belli-, bell-

(Latin: war; fight, fighting)

War too often takes many lives and is excessively destructive

Too many wars have been fought and too much blood has been shed and terrible wide-spread suffering has resulted; however; sometimes, it is the only means of stopping aggressive attacks by inhumane leaders!

—Compiled from information located at
Words Come in Families by Edward Horowitz, Ph.D.;
Hart Publishing Company, Inc.; New York; 1977; page 24.
antebellum (an" tee BEL uhm) (adjective) (no comparative)
A reference to a period just before a war; especially, the American Civil War or the War between the States: So significant was the American Civil War, that the Latin nomenclature of antebellum has been used to characterize the period before the U.S. Civil War, while "postbellum" refers to the time after the Civil War years.

bellatrix
1. A blue eruptive variable star, the third brightest star in the constellation Orion; Gamma (γ) Orionis.
2. A bright star in the left shoulder of Orion, from Latin bellatrix, "a female warrior"; feminine of bellator, "to wage war"; from Latin bellum, "war".
belle epoque
bellicism
War-mindedness.

In peace, sons bury their fathers; in war, fathers bury their sons.

—Horodotus, Greek historian, ca. 500 B.C.
bellicose (adjective), more bellicose, most bellicose
1. Characteristic of being ready, or inclined, to quarrel, fight, or go to war: Cara's bellicose attitude when she was concentrating on a project was a signal to her fellow workers to leave her alone.
2. Warlike in manner or temperament; pugnacious, contentious, quarrelsome: Delmar's small size and physical stature could have made him a natural target for teasing, but his bellicose attitude deterred or stopped others from bullying him.

It is well that war is so terrible. We shouldn't grow too fond of it.

—General Robert E. Lee; American general
who led the Confederate armies in the American Civil War (1807-1870)
Warlike and tending to fight.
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Fighting and being belligerent.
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bellicosely
In a bellicose manner or warlike in manner or temperament.
bellicoseness
A natural disposition to fight or go to war.
bellicosity
1. Characterized by being in favor of or inclined to start quarrels or wars.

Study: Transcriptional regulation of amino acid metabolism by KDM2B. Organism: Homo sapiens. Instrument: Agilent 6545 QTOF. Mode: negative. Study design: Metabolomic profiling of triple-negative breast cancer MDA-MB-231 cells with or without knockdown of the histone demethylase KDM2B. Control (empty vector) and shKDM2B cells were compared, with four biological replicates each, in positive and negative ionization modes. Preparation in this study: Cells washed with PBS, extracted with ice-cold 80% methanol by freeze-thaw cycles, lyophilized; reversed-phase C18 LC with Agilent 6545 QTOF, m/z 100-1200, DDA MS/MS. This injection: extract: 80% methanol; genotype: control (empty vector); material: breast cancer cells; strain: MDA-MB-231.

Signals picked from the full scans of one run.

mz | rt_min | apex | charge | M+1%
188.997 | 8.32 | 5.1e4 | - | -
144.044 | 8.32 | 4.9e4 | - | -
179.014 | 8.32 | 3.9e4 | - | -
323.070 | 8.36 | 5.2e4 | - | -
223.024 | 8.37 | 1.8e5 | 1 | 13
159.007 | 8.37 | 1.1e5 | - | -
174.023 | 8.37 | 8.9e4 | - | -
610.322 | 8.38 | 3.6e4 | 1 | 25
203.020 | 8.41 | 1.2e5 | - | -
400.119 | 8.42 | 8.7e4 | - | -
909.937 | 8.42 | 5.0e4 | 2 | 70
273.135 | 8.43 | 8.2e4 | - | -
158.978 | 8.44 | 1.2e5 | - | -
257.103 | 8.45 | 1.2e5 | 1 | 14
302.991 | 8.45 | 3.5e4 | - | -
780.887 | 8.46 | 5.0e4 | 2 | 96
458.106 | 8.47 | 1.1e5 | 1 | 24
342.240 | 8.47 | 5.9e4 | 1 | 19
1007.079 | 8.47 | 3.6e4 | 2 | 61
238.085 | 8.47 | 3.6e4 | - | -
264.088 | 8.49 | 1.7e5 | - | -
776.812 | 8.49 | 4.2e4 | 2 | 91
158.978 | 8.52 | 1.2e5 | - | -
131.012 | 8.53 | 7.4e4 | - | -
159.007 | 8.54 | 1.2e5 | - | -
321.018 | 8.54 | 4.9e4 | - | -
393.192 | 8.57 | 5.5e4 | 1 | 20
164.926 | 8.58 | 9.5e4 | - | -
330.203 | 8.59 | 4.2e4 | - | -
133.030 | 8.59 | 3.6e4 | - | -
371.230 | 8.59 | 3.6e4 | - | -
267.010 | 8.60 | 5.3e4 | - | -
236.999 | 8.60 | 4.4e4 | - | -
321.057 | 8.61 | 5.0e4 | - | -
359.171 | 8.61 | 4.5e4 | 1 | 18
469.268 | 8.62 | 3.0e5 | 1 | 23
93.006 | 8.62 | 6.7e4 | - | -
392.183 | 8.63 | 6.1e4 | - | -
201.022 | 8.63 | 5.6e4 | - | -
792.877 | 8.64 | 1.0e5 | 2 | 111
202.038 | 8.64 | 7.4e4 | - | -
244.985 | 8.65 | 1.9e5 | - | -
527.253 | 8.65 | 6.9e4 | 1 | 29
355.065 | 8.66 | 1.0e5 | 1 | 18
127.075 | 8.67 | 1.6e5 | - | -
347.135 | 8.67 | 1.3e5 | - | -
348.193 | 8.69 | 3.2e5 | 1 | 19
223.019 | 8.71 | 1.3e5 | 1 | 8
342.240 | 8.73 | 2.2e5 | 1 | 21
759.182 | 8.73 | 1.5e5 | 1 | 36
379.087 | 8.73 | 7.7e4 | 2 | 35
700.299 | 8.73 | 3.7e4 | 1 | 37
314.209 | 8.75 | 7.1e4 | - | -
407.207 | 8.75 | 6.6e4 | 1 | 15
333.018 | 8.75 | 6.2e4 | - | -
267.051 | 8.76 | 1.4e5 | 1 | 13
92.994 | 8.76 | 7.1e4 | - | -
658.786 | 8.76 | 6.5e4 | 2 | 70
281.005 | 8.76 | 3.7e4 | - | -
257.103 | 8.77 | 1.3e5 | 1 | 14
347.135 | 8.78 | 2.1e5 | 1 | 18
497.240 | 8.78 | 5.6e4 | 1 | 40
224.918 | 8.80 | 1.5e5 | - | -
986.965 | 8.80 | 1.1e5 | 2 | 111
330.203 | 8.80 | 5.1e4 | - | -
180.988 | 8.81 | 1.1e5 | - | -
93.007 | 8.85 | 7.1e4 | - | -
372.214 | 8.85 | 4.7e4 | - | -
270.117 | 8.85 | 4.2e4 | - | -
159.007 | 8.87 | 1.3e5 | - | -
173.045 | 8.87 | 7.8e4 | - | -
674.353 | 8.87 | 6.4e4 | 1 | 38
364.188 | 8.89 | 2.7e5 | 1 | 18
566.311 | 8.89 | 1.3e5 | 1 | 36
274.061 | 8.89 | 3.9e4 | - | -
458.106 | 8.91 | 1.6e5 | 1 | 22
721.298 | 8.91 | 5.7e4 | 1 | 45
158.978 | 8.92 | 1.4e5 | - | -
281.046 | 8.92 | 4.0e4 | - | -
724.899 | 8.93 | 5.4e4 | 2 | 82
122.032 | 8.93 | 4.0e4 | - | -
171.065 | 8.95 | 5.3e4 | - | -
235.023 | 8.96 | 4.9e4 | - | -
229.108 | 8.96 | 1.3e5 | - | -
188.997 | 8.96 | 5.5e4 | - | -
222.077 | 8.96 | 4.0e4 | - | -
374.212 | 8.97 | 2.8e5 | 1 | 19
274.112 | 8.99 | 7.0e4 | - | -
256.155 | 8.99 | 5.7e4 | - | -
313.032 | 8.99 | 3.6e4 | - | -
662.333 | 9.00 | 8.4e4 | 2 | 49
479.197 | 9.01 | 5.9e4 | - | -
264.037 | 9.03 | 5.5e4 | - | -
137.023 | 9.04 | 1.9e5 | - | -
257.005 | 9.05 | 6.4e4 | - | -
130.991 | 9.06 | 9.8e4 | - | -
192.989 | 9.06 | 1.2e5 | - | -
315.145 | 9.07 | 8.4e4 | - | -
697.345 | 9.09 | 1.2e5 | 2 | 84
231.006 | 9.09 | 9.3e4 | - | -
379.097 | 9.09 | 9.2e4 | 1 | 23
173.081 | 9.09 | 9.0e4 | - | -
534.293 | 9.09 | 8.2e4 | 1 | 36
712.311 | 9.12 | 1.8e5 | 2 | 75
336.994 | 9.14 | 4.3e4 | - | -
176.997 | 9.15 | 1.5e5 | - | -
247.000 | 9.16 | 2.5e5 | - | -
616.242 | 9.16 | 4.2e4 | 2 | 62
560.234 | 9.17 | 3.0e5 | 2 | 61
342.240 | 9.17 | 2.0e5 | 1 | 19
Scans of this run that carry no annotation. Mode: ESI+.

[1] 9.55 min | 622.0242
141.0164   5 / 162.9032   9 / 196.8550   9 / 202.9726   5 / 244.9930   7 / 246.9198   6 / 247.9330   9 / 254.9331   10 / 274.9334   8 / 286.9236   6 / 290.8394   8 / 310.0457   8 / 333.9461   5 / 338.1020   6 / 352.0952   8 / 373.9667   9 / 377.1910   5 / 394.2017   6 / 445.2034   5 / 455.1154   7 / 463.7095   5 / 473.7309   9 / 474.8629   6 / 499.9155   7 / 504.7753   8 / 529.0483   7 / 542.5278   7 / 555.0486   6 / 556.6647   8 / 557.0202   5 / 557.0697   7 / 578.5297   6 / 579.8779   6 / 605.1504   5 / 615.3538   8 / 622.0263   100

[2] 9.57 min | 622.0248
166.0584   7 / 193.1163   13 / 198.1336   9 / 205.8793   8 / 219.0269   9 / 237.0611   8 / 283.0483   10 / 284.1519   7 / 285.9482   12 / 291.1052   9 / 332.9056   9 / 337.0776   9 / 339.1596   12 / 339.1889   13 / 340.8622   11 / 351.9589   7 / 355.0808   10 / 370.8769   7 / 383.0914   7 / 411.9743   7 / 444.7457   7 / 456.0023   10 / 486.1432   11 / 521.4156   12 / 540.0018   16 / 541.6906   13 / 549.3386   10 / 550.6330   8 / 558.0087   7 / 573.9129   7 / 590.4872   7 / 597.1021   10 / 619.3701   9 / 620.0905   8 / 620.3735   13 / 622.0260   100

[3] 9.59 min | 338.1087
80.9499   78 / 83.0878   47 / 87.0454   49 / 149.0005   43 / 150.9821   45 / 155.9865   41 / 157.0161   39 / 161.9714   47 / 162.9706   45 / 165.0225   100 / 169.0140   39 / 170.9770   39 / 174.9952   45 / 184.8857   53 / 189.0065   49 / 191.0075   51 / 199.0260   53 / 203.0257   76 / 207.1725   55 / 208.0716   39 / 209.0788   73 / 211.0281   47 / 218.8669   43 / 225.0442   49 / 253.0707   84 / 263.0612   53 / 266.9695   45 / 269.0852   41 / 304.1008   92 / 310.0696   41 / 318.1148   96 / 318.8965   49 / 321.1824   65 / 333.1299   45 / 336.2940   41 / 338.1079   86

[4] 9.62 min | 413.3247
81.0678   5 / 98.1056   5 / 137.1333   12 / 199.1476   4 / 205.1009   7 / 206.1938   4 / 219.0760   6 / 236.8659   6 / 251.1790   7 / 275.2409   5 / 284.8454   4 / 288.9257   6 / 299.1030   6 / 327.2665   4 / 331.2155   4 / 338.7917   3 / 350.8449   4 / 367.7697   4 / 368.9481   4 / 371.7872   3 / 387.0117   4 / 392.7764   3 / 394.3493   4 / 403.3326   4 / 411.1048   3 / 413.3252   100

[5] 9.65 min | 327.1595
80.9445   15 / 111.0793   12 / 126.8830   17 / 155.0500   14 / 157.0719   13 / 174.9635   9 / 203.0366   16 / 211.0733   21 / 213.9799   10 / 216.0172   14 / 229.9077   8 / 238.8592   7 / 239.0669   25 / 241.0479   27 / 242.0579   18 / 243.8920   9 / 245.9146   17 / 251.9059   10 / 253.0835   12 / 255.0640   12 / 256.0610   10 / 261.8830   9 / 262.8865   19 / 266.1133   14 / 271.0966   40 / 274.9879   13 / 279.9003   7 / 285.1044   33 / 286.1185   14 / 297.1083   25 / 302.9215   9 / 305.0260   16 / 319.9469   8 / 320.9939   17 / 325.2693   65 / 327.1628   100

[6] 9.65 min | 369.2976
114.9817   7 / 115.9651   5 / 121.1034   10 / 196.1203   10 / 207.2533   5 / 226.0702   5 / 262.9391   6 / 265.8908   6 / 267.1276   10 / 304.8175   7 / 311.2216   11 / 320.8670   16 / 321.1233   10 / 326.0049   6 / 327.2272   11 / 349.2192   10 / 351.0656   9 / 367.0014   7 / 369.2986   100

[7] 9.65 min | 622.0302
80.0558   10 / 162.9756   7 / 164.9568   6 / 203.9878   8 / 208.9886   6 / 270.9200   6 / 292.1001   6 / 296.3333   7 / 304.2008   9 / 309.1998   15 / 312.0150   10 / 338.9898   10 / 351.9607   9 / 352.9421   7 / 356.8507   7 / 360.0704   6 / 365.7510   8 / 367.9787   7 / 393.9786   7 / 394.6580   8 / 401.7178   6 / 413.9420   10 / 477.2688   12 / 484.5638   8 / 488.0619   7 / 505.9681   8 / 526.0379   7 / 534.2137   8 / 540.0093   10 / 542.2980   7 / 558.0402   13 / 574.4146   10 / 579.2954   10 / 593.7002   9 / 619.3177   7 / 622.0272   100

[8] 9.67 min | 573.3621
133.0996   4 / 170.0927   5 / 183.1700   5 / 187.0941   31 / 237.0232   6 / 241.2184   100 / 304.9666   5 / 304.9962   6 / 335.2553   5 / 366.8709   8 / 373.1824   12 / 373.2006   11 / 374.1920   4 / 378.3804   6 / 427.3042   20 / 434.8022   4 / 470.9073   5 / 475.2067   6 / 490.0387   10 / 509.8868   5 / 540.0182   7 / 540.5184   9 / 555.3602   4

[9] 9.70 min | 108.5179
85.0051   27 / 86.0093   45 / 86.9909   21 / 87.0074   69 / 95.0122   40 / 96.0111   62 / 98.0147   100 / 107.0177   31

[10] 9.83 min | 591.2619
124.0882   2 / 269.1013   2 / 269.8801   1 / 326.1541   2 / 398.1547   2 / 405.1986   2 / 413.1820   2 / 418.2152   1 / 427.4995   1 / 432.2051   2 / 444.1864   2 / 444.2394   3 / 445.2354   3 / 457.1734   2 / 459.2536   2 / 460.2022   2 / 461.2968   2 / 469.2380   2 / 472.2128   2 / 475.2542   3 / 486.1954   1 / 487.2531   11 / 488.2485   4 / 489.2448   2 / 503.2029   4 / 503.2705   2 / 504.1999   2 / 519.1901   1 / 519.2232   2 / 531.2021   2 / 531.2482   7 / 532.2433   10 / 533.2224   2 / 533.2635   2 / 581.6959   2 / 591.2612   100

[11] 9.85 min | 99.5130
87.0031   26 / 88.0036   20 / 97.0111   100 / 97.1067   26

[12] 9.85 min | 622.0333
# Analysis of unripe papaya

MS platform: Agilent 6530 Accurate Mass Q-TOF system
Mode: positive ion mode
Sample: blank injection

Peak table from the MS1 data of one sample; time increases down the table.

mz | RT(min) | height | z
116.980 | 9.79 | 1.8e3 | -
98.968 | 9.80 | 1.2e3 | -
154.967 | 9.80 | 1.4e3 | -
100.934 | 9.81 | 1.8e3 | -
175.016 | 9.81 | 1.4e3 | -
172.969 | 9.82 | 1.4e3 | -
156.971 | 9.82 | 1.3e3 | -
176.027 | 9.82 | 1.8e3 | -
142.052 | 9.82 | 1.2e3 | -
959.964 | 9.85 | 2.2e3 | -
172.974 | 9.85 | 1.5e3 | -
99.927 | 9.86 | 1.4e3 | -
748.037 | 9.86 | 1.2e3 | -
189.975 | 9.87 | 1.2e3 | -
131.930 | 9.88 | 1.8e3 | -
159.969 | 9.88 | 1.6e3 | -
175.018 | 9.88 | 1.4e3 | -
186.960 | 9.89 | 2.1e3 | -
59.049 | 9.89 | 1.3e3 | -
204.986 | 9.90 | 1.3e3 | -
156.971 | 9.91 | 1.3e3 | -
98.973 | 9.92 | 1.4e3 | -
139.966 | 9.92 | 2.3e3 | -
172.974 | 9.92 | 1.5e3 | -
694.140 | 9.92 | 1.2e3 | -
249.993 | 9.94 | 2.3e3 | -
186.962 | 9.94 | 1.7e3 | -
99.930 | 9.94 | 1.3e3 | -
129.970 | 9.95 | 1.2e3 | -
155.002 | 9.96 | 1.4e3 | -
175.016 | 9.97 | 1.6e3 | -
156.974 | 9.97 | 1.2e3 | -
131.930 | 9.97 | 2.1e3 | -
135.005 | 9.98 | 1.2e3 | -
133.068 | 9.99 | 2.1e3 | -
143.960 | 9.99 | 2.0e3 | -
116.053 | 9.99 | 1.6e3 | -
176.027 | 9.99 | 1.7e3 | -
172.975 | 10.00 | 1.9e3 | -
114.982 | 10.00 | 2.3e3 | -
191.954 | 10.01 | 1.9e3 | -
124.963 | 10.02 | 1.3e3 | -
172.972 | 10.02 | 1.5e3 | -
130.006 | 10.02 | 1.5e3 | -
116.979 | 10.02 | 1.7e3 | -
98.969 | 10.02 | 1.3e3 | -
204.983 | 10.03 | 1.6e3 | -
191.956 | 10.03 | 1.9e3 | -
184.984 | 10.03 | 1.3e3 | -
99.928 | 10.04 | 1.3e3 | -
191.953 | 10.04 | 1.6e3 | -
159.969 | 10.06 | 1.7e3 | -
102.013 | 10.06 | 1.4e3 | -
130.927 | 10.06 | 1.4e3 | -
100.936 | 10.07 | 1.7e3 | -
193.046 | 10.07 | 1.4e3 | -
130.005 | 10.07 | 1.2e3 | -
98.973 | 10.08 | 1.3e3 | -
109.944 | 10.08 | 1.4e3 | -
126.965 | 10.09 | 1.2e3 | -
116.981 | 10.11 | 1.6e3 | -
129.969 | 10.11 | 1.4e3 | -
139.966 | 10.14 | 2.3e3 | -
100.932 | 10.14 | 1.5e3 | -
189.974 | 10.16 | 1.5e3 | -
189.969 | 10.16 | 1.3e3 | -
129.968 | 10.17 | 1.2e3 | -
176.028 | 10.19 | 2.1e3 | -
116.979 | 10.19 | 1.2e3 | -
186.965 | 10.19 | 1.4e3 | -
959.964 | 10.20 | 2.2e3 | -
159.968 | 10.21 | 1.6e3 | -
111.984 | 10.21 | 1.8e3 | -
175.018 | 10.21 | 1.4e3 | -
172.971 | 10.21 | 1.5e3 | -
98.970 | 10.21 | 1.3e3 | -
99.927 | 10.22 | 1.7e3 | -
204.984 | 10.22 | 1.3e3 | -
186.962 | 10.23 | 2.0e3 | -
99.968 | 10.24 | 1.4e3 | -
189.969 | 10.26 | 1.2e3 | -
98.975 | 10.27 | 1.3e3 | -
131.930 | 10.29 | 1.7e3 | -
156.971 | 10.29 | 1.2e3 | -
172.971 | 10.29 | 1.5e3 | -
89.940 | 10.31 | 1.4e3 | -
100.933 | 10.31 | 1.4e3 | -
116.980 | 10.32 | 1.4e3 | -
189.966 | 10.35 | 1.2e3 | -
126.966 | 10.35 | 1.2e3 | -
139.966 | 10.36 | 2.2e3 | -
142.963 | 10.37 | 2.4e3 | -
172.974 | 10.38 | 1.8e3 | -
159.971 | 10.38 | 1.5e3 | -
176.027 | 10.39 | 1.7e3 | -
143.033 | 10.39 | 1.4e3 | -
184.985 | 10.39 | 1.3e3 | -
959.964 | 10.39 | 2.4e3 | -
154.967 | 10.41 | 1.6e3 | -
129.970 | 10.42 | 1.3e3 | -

2. Warlike in nature; aggressive; hostile.
3. Showing or having the impulse to be combative.

I shall give a propagandist reason for starting the war, no matter whether it is plausible or not. The victor will not be asked afterwards whether he told the truth or not. When starting and waging war it is not right that matters, but victory.

—Adolf Hitler, German dictator
belligerence
1. The quality of being hostile, ready to start a fight, or ready to go to war.
2. A hostile or warlike attitude, nature, or inclination; belligerency.
belligerency
1. The state of being at war or being engaged in a warlike conflict.
2. Acts of overt warfare or a hostile, warlike attitude, or nature.

There has never been a good war or a bad peace.

—Benjamin Franklin
belligerent (adjective), more belligerent, most belligerent
1. Relating to, or characteristic of, a participant in war or a fight: The Arab nations refused to approve a non-belligerency clause in any agreement with Israel and so, there are still some very belligerent Arab countries.
3. Descriptive of a person, a group, or a nation provoking or engaging in battle: The belligerent attacks by the Syrian government against its own citizens has resulted in the slaughter of many innocent children and adults who have been in their homes and not participating in any rebellions against the regime.
Characteristic of being hostile and warlike in attitude.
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belligerently
1. Inclined to, or exhibiting, assertiveness, hostility, or combativeness.
2. Having, or showing, an eagerness to fight.
bellipotent (noun), more bellipotent, most bellipotent
A reference to the force or power of war; mighty in war.
Bellona
In Roman Mythology, the goddess of war.
casus belli (kay" suhs BEL igh; kuh" suhs BEL ee) (s) (noun), casus belli, casus bellis (pl)
1. A situation, or event, that causes, or is the pretext for starting, a war or other conflict: In Medieval times, throwing down a gauntlet before your enemy was often seen as a casus belli or an insult which usually resulted in a battle.
2. An act, or event, that provokes or is used to justify a war or which brings about a declaration of military action: The two countries, which thought of themselves as being powerful, frequently invented or caused casus belli in order to provoke the other into an attack that could lead to an armed conflict.
3. Etymology: from Latin casus, "occasion" + belli, bellum, "war".
Something that can cause an attack or to give reasons for such an assault.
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Related "war, war-like" or "battle" word units: areo-; -machy; milit-.